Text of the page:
to "eligible notes": "The note . . . shall be valid and enforceable against the borrower or borrowers . . . and shall be complete and regular on its face." 24 C.F.R. § 201.2.
The initial determination to be made is whether Guardian Federal is obliged to reduce the indebtedness evidenced by the notes to a valid judgment before submitting its claim. If so, its claim clearly is not in compliance. The statute and regulations, however, establish no such obligation. The regulations' reference to the mandatory assignment of "any security held or judgment taken" suggests that a claimant may proceed to judgment but need not do so. Moreover, in a case decided under a similar version of the regulations, the court noted in passing that the bank had assigned the note itself, not a judgment, to the United States. Citizens National Trust and Savings Bank v. United States, 270 F.2d 128, 129-30 (9th Cir. 1959). The implication is that, at least at one point, the United States accepted assignments of notes only. Nothing indicates the practice now is otherwise. Similarly, the fact that the bank has instituted proceedings against the Mabens should not, of itself, bar the bank's claim, though the Government might not be required to accept assignment of the judgments once they had been set aside.
The remaining question is whether the Government is required to accept assignment of the notes and reimburse the bank. The Government's argument that it need not do so is premised wholly on the regulation defining "eligible notes" and providing that a note must be "valid and enforceable . . . and . . . complete and regular on its face." 24 C.F.R. § 201.2(a). Moreover, the only respect in which the two notes in question are alleged not to comply with this regulation stems from the cancellation stamp across the face of each. Even if the cancellation mark were an irregularity within the meaning of the regulation, we conclude that it does not render the note ineligible under the regulation because we construe the regulation to apply, not at the point at which a bank submits its claim, but at the point at which the loan itself is being arranged. The determination of eligibility patently must be made before the loan funds change hands. Other regulations provide that "[if], after the loan is made, an insured [bank] who acted in good faith discovers any material misstatements or misuse of the proceeds of the loan by the borrower, dealer or others, the eligibility of the note for insurance will not be affected." 24 C.F.R. § 201.5(b). An initial determination of a note's eligibility is made when it is executed; the two notes here apparently were complete and regular when executed. While certain subsequent events or subsequently discovered facts will affect a note's eligibility, e.g., United States v. First National City Bank of New York, 353 F.2d 308, 310 (2d Cir. 1965); Citizens National Trust & Savings Bank, supra at 133, the cancellation stamp on the notes, standing alone, does not render them unqualified for insurance absent a determination that the notes are not valid and enforceable against their makers. The federal law merchant rule appears to be that unintentional, fraudulently induced, or mistaken cancellation of a note is inoperative. State Street Trust Co. v. Muskogee Electric Traction Co., 204 F.2d 920, 922-23 (10th Cir. 1953); Miller v. Usry, 160 F. Supp. 368, 370 (W.D. La. 1955); see Uniform Negotiable Instruments Law § 123.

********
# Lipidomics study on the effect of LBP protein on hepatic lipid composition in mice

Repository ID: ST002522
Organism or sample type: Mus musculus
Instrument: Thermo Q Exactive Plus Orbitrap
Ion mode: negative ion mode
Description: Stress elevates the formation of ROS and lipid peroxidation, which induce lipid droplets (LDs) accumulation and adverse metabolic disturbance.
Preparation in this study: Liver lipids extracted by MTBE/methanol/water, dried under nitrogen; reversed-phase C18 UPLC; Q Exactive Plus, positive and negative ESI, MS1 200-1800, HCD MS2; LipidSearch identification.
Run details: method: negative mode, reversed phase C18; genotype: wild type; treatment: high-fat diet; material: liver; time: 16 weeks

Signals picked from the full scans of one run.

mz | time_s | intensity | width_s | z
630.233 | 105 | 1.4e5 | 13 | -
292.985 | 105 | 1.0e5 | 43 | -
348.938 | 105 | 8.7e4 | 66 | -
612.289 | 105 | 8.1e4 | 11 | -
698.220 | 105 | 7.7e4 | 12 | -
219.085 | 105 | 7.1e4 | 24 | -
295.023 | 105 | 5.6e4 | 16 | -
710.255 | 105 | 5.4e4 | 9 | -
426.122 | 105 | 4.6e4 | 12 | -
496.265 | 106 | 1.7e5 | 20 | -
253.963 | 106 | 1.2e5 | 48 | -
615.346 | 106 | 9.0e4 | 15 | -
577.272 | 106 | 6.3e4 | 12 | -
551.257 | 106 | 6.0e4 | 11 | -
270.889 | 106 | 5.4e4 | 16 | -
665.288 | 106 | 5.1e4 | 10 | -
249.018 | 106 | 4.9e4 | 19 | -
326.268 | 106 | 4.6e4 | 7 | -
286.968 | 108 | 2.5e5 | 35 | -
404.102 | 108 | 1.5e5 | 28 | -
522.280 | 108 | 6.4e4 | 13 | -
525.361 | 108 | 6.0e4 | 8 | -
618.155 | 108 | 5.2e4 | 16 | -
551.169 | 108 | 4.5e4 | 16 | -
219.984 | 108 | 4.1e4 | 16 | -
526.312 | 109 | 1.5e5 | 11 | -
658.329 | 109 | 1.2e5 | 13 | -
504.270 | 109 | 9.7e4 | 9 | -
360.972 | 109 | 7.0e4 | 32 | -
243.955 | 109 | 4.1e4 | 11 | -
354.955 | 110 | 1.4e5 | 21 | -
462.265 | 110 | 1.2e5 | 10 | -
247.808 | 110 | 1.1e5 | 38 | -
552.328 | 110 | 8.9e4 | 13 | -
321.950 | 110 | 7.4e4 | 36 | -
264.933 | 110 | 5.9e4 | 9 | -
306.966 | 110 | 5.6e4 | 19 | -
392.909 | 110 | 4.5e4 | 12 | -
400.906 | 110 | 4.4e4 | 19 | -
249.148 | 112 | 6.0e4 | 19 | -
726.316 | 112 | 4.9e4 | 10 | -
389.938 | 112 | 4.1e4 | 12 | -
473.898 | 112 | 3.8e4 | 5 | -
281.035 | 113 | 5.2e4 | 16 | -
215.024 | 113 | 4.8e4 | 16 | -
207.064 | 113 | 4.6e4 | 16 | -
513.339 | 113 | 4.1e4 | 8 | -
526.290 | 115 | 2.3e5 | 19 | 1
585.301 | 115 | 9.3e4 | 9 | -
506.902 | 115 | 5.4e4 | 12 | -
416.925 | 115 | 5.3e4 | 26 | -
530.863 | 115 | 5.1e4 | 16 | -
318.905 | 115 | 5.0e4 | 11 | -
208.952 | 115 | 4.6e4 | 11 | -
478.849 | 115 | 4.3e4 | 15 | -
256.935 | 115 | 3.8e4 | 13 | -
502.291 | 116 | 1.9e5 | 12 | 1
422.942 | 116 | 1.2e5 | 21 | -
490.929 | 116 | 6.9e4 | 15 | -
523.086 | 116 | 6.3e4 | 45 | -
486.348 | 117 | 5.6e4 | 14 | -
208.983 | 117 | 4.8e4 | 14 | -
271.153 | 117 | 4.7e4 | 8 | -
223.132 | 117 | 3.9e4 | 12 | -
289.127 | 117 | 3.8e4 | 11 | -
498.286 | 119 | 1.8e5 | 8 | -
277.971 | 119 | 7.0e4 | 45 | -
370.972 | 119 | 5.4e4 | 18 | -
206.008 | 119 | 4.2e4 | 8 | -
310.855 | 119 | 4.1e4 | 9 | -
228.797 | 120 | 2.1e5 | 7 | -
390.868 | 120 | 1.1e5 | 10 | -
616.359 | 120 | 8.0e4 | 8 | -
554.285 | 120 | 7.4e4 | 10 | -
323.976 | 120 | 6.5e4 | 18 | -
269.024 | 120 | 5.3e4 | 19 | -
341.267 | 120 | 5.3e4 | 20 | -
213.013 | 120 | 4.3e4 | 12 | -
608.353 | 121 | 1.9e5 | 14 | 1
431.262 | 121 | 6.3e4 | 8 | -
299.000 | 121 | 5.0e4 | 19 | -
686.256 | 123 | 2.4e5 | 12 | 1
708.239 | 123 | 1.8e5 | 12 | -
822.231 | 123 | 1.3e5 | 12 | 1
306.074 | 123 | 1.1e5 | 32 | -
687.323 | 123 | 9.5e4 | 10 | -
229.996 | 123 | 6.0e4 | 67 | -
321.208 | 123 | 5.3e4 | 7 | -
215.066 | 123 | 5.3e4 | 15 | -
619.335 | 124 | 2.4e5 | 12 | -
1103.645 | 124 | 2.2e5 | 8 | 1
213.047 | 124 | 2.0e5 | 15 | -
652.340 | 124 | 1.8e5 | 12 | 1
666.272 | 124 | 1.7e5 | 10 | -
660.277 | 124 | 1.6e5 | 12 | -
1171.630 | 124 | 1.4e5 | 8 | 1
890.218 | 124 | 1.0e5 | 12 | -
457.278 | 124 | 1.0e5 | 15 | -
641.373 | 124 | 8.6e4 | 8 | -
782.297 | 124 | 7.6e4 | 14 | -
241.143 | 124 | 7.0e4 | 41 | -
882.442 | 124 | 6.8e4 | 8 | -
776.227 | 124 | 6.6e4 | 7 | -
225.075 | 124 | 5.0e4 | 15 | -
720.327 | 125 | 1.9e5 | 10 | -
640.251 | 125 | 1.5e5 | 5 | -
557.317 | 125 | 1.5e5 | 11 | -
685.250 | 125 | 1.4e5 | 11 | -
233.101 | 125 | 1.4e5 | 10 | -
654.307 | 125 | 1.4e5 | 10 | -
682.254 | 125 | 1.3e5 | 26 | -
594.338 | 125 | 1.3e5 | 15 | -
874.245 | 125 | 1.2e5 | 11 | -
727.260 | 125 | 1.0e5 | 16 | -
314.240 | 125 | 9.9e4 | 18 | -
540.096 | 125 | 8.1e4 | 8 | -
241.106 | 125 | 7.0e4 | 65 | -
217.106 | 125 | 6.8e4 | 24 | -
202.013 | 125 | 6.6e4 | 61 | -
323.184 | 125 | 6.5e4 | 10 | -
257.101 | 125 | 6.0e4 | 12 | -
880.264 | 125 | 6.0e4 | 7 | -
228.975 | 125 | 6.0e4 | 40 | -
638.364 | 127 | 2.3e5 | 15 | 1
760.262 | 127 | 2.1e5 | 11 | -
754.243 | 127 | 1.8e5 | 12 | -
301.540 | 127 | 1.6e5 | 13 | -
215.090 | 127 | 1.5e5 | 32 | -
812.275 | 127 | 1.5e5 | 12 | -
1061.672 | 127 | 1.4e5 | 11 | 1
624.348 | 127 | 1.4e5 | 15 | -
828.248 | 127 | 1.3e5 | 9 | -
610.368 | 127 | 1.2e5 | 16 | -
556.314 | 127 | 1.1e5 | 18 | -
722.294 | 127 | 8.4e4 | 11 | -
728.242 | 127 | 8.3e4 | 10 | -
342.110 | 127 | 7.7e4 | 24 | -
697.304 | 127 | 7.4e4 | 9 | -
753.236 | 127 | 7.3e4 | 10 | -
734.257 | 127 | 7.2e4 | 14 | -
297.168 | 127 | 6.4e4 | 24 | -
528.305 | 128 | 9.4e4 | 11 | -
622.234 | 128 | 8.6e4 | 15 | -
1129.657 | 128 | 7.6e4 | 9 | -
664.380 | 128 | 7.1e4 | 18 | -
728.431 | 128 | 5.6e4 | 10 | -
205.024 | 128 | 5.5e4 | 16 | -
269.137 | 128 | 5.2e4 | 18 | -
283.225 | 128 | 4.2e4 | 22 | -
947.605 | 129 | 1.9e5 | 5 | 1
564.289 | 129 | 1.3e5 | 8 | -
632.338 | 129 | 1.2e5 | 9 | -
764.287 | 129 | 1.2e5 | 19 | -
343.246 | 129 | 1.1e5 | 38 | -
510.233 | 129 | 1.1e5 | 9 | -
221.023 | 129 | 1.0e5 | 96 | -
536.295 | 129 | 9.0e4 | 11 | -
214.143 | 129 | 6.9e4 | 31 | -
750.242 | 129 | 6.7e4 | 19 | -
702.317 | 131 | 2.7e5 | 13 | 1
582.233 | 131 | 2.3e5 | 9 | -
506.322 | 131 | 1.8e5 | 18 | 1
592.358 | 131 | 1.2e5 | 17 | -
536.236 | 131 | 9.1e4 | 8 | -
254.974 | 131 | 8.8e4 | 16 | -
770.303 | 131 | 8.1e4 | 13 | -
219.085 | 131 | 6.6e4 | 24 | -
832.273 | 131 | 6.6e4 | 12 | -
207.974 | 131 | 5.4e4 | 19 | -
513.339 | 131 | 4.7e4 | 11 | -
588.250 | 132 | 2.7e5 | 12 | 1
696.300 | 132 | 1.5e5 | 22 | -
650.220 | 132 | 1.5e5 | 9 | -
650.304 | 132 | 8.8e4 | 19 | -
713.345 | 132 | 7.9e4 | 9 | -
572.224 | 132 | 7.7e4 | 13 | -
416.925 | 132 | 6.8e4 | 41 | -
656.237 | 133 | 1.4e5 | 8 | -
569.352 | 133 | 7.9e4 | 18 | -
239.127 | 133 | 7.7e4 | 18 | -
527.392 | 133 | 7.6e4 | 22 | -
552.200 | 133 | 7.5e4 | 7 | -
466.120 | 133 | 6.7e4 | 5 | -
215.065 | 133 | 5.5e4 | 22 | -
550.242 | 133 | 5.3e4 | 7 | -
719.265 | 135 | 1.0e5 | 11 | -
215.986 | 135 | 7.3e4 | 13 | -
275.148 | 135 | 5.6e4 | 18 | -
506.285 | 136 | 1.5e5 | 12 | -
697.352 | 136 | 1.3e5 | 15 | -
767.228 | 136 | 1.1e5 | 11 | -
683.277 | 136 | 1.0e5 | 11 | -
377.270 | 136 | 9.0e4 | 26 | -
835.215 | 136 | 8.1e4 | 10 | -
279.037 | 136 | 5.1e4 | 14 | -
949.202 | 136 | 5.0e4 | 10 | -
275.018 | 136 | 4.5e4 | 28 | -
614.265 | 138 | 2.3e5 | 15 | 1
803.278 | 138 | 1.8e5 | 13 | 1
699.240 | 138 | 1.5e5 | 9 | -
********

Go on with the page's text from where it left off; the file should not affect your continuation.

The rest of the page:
The record here indicates that the default judgments taken, and the concomitant cancellations, were premised on the mistaken assumption that the judgments were valid. It is our view that the cancellations became inoperative and of no force and effect the moment the judgments into which they were "merged" were set aside. The notes are still "eligible notes" as that term is defined in the regulations. 24 C.F.R. § 201.2(a).
After claim for reimbursement for loss is made, " the note or any security held or judgment taken must be assigned in its entirety . . ." 24 C.F.R. § 201.11(b) (Emphasis supplied) Plaintiff has attempted to make such assignment. We further hold that defendant must accept the assignment of the notes and reimburse plaintiff for the loss it has unquestionably suffered.
A decision in favor of the Government in this case might not only contravene the regulations, but also not advance this litigation in the least. Guardian Federal presumably would resume its efforts to obtain valid service on the Mabens. If it failed to obtain service, which appears not unlikely in view of the passage of 2 1/2 years, or even if matters proceeded to a valid judgment and the bank found itself unable to collect, the bank could again claim reimbursement for the loss. In view of the purposes of the National Housing Act, which are to promote construction and improvement of private housing, in part by protecting banks against losses attributable to absconding or impecunious borrowers, the bank's failure to obtain valid service or to collect on a valid judgment would entitle it to reimbursement. Citizens National Trust & Savings Bank, supra at 133. Our determination that the Government must now assume the risks of failure of service or collection does no more than impose upon it the proper duties of an insurer and is fully consistent with the public policy underlying the passage of the legislation. Though the Government must reimburse Guardian Federal on the notes, it need not absorb any fees incurred by Guardian Federal in the course of its abortive actions on the notes. Plaintiff's submissions attribute $100 of the $5,879 claim to "uncollected court costs." Accordingly, plaintiff's motion for summary judgment for $5,779 is granted, and defendant's motion on that issue is denied.
John H. Pratt United States District Judge